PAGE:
And I’m Both: On Being Chinese (but not really) in China

As we were leaving McDondald’s this week Rachel had her “I’m about to confess something” look (she’s recently decided to come clean on every single white lie, stolen cookie or minimally rebellious thought she has had since conception).  “Dad, that lady asked me if I was from America.”  She paused and switched to her “I’m a little afraid this might get me in trouble” look and finished with a shaky voice  . . . “I said yes.” Me, being the predictably dense father with no clue what lurks beneath the surface of the female mind, said something profound like, “hmm, grab your nuggets and let’s go.”“But Dad,” she stopped me, “I’m not sure if that’s true.” 


Rachel’s daily existence is confusing for mere mortals.  She was born in Western China and obviously looks Chinese (even when she’s not doing the finger thing with her eyes).  However she was adopted by white people from middle America and lived there for two years.  Then she moved back to China (only to the South this time) where she lived for a year before moving to the Northeast for two years.  Then she spent a year in the States in the back of a Buick driving north, south, east and west and finally landing on the southernest tip where her white parents adopted her half caucasian, half African-American brother (see “On Being Black in China).  Now we all live together in Eastern China where people daily ask us questions with no clear cut red, yellow black or white answers.  Tough questions like, “where are you from?” Ok, simple for us, but a bit confusing for our little TCK.

I’m realizing that my reading audience  is split right down the middle here.  One of you is saying “aw geesh, if I hear another thing about TCK’s I’m gonna puke” and the other one is saying “a TC what?” For both of your sakes, I’ll be brief in the explanation.  A TCK (Third Culture Kid) is the kid who isn’t fully connected to his or her parents home culture because they don’t live there but they’re also not fully connected to the culture in which they live because they are not from there.  They don’t fit neatly into a box of one or the other so they develop a “third culture” with unique characteristics that they share with the millions of TCK’s growing up cross culturally around the world.  One of those unique characteristics is not knowing how to answer the question, “where are you from?” There are many more.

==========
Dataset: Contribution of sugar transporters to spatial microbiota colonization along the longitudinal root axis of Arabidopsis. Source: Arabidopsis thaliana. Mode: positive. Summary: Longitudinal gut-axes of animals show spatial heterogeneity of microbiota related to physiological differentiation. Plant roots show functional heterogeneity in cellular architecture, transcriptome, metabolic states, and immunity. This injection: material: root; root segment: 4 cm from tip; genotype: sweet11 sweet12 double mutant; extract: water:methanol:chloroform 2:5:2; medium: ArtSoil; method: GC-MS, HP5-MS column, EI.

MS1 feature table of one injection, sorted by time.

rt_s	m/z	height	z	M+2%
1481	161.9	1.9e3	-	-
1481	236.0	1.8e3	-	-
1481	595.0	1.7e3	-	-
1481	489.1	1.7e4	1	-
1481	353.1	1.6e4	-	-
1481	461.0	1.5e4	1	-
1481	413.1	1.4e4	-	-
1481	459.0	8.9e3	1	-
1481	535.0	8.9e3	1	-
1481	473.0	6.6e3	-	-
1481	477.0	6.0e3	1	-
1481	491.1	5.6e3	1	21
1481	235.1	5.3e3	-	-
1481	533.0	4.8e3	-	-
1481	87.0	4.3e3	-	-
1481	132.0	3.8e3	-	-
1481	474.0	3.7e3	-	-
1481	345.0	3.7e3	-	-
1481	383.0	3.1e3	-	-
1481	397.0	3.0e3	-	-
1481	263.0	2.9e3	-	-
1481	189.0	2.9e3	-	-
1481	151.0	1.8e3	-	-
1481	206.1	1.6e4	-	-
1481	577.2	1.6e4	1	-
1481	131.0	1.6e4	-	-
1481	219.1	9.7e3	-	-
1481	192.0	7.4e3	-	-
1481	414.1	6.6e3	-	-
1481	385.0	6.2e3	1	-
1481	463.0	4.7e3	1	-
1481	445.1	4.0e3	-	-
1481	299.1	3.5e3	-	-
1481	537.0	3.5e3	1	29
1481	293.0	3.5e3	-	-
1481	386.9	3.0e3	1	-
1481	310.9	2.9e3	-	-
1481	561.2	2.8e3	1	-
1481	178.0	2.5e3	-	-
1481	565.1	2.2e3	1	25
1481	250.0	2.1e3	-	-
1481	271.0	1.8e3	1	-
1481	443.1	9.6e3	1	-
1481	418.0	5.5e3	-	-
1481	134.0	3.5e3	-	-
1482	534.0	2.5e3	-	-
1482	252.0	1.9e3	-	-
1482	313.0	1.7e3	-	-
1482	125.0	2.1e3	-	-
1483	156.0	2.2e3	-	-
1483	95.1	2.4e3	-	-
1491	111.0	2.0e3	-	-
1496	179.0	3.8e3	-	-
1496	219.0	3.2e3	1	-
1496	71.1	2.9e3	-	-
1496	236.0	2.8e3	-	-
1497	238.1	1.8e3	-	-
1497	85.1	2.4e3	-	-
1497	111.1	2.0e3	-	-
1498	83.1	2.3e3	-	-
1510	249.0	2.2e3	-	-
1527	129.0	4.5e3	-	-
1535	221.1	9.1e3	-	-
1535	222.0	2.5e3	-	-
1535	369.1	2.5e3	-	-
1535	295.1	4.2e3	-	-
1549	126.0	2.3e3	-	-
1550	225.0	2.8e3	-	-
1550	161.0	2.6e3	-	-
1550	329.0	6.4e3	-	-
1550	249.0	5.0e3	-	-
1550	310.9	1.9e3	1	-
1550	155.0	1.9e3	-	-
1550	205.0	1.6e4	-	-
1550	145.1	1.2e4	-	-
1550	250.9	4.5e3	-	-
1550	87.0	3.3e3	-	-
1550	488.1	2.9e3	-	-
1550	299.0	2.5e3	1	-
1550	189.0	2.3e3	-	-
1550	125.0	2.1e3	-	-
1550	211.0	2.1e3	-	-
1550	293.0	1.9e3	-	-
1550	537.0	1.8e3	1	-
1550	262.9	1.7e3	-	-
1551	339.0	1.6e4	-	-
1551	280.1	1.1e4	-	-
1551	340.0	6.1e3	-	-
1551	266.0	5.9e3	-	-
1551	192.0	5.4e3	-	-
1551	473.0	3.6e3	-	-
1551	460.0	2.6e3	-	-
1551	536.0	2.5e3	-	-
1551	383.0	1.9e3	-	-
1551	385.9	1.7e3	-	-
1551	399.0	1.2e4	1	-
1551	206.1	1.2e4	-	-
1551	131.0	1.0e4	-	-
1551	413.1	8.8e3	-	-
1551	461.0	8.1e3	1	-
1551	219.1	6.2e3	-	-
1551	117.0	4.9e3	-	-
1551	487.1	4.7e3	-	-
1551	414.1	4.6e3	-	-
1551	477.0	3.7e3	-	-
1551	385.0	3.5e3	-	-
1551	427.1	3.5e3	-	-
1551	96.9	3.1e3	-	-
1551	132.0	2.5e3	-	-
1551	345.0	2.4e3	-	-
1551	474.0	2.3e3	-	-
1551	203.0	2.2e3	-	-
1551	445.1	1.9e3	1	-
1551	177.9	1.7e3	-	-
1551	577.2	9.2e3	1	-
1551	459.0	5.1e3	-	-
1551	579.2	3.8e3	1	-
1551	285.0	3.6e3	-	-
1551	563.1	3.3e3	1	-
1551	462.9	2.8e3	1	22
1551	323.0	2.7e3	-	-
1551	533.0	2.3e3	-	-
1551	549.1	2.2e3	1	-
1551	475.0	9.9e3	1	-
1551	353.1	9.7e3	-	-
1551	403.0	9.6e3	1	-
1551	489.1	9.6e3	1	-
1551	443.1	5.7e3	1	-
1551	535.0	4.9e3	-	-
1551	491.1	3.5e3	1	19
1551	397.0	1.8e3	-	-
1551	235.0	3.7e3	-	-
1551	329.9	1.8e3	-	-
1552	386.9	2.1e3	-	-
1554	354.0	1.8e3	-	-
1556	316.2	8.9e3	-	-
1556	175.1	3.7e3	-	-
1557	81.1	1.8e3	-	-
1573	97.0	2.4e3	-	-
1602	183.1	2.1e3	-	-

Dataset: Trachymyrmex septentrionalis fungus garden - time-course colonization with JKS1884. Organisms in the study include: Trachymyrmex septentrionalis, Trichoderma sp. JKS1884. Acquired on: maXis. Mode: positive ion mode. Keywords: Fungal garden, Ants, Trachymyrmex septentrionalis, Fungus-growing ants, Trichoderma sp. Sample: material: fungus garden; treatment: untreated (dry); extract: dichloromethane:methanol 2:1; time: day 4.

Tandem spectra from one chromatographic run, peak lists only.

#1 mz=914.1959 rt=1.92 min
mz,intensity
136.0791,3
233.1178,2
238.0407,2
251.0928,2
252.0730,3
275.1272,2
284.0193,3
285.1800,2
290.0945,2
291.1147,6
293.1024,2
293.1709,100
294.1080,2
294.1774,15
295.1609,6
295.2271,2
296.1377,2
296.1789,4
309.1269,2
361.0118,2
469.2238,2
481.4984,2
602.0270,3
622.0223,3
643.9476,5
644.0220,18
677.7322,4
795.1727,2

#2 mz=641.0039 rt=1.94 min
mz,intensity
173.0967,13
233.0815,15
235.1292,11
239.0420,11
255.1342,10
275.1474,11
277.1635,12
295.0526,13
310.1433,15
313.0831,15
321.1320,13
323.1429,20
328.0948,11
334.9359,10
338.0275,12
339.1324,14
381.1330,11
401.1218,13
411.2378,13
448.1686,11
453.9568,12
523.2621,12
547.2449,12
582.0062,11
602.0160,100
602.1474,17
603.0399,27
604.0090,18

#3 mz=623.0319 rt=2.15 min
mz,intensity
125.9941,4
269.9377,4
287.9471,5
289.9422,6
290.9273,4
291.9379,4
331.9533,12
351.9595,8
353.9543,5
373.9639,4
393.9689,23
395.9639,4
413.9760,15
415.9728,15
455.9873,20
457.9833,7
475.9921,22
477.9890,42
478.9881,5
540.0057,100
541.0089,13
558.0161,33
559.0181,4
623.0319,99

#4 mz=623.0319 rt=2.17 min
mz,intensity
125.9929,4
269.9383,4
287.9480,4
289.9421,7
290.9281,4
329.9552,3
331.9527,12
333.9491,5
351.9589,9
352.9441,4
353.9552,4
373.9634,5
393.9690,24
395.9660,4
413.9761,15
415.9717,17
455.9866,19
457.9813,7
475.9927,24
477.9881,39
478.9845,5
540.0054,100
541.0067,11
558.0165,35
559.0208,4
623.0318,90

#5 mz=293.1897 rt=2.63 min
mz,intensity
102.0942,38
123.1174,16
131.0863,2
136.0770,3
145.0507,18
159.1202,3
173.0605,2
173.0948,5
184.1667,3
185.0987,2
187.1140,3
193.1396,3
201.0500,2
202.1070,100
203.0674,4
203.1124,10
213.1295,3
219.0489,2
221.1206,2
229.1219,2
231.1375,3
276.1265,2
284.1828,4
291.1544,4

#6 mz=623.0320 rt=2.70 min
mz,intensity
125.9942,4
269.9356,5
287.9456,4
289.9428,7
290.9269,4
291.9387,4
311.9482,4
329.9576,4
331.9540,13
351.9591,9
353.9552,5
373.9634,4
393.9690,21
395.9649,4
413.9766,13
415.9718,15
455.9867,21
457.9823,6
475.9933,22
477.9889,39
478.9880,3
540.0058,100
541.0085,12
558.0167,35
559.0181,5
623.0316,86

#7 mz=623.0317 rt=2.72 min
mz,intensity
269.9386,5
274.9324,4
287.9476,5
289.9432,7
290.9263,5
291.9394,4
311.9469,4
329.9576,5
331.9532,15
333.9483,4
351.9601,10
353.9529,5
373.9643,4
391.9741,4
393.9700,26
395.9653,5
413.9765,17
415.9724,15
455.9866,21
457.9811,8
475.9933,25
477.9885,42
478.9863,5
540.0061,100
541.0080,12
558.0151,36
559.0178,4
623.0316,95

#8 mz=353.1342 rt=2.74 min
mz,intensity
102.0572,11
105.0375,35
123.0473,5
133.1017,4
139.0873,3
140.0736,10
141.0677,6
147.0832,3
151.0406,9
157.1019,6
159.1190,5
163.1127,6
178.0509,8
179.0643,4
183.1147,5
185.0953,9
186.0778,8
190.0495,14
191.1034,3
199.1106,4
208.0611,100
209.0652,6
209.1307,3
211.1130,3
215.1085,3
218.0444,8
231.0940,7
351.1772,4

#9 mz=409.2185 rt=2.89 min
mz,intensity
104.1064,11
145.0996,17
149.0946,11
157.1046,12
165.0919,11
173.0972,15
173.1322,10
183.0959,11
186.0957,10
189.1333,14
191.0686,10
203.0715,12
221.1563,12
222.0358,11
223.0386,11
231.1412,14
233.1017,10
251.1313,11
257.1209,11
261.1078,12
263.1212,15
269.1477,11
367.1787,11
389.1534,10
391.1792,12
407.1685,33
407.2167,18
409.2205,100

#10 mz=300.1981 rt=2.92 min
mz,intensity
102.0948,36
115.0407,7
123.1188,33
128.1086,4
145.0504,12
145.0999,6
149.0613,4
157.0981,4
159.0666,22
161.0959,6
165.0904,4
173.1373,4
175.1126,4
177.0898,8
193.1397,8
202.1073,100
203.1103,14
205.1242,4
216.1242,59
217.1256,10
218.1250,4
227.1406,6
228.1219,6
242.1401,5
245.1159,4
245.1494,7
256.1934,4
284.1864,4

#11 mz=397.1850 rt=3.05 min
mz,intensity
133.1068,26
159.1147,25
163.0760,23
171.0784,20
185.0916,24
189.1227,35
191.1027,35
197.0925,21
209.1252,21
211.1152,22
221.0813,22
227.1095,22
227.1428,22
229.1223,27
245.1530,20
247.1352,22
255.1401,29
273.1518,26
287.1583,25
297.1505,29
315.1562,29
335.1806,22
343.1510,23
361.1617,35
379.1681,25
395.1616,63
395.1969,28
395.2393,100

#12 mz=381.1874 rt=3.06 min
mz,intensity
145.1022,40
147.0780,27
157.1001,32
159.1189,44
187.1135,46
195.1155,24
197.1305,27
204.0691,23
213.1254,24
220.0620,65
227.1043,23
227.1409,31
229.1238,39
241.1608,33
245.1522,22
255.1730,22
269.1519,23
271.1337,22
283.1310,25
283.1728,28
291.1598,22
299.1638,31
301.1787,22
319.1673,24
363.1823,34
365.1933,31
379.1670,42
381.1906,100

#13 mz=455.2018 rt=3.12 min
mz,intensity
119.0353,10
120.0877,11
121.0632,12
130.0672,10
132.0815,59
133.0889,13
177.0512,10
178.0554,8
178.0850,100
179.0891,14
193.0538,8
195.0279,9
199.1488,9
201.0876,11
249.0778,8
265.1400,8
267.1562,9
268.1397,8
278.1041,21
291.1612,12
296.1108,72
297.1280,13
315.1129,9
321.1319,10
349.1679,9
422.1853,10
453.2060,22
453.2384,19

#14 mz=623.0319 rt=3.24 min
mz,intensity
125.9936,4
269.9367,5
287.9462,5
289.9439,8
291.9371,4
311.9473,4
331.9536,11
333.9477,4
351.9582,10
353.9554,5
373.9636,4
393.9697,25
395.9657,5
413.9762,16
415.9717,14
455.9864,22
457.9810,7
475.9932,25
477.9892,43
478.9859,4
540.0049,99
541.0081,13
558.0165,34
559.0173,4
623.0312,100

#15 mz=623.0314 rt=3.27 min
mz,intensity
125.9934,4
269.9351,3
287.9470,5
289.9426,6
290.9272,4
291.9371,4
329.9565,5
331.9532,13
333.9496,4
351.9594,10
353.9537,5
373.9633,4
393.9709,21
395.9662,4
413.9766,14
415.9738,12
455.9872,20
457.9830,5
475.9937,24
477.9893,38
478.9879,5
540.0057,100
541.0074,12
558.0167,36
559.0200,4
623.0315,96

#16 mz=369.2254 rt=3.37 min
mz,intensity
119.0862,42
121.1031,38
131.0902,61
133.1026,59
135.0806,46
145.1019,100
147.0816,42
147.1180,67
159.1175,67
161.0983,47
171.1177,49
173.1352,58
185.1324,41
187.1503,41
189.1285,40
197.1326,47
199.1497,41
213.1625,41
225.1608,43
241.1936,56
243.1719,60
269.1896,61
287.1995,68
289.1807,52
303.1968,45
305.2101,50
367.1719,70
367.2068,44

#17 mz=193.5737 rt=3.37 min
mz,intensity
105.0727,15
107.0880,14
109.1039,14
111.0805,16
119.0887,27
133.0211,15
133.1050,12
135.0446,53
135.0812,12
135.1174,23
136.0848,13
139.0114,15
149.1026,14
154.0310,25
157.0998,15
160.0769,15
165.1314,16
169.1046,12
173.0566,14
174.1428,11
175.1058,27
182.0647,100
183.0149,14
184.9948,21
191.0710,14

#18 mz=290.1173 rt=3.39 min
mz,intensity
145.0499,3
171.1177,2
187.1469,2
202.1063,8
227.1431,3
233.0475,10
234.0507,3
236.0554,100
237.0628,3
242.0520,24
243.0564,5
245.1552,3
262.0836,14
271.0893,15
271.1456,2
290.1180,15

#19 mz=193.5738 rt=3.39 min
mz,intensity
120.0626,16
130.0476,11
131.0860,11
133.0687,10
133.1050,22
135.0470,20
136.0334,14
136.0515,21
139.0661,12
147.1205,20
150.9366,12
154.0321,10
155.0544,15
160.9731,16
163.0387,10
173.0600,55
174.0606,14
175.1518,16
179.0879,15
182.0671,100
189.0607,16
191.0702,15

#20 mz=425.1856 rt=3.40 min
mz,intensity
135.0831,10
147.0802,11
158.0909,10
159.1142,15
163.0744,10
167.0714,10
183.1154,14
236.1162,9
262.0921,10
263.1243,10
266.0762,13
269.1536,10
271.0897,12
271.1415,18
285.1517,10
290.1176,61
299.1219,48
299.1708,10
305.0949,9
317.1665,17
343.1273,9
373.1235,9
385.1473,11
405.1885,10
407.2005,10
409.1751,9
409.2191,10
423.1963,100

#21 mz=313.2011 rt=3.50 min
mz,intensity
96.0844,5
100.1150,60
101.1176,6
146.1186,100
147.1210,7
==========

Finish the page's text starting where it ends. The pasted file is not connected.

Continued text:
I could drone on for days about the depth and insightfulness of Third Culture Kids and maybe I’ll post some more about that later but what I really want to say is – Rachel is awesome. I love watching her face get all scrunched up while her brain processes the complex dynamics of multiple cultures in a blender.  Her response to the daily inquisition is sometimes frustrated, often confused but always honest (even if she’s not sure she’s telling the truth).  Our hope and prayer for her is that she loves and embraces her Chineseness and her Americaness and her TCKness and her adoptedness and her freak show of a family because all of them play a role in molding her into who she is . . . awesome.

We were proud yesterday when the lady selling turtles on the street asked her where she was from.  She responded in perfect Chinese. “I’m American . . . and Chinese.”

Here are some brilliant resources for and about TCK’s for both of you:
wikipedia on TCK’s:  good place to start
Libby Stephens:  super wise TCK expert and speaker
Interaction International:  tons of resources
US Dept of State on TCK’s:  interesting facts and some good links 
tckid.com:  social network specifically for TCK’s
Denizen Magazine:  online mag designed for TCK’s

4 Comments

  1. i love and miss you guys so much!!!!!!!!!!!!!!!!!!!!!!!!!!!!!!!!!!!!!!!!!!!!!

    Reply
  2. We miss you too Mande. We keep hoping that you and Ty will see the light and come back to China. China needs Veritas too you know . . . or at least Vertios or Beritas.

    Reply
  3. Hi Jerry,
    Great blog, my wife and I are in the process of adopting a little girl from china. We’re also considering the move to china for a period of time. What has been your experience with your daughter picking up the the mandarin? It sounds like she has lived in both china and usa and may have been in both school systems. Is she enrolled at a standard Chinese school or an international school. Has teaching her Chinese be difficult because its not spoken at home? Sorry for all the questions I was just wondering how hard the transition has been from a language standpoint.

    Reply
  4. Hey Josh – Thanks for stopping by. Really excited for you. Being in China has been great for Rachel and we love the opportunity she has to connect with her birth culture. She went to a Chinese kindergarten (preschool), then an international pre-k, then a Chinese pre-k that spoke English half of the day, then a Kindergarten in States for one semester and now an international school. All of the moving has made her language learning experience interesting to say the least. Her Chinese is so so but she has never really been immersed. She also has gone through periods of not wanting to learn Chinese. It is a great opportunity and you will have lots of stories to tell. Try blogging.

    Reply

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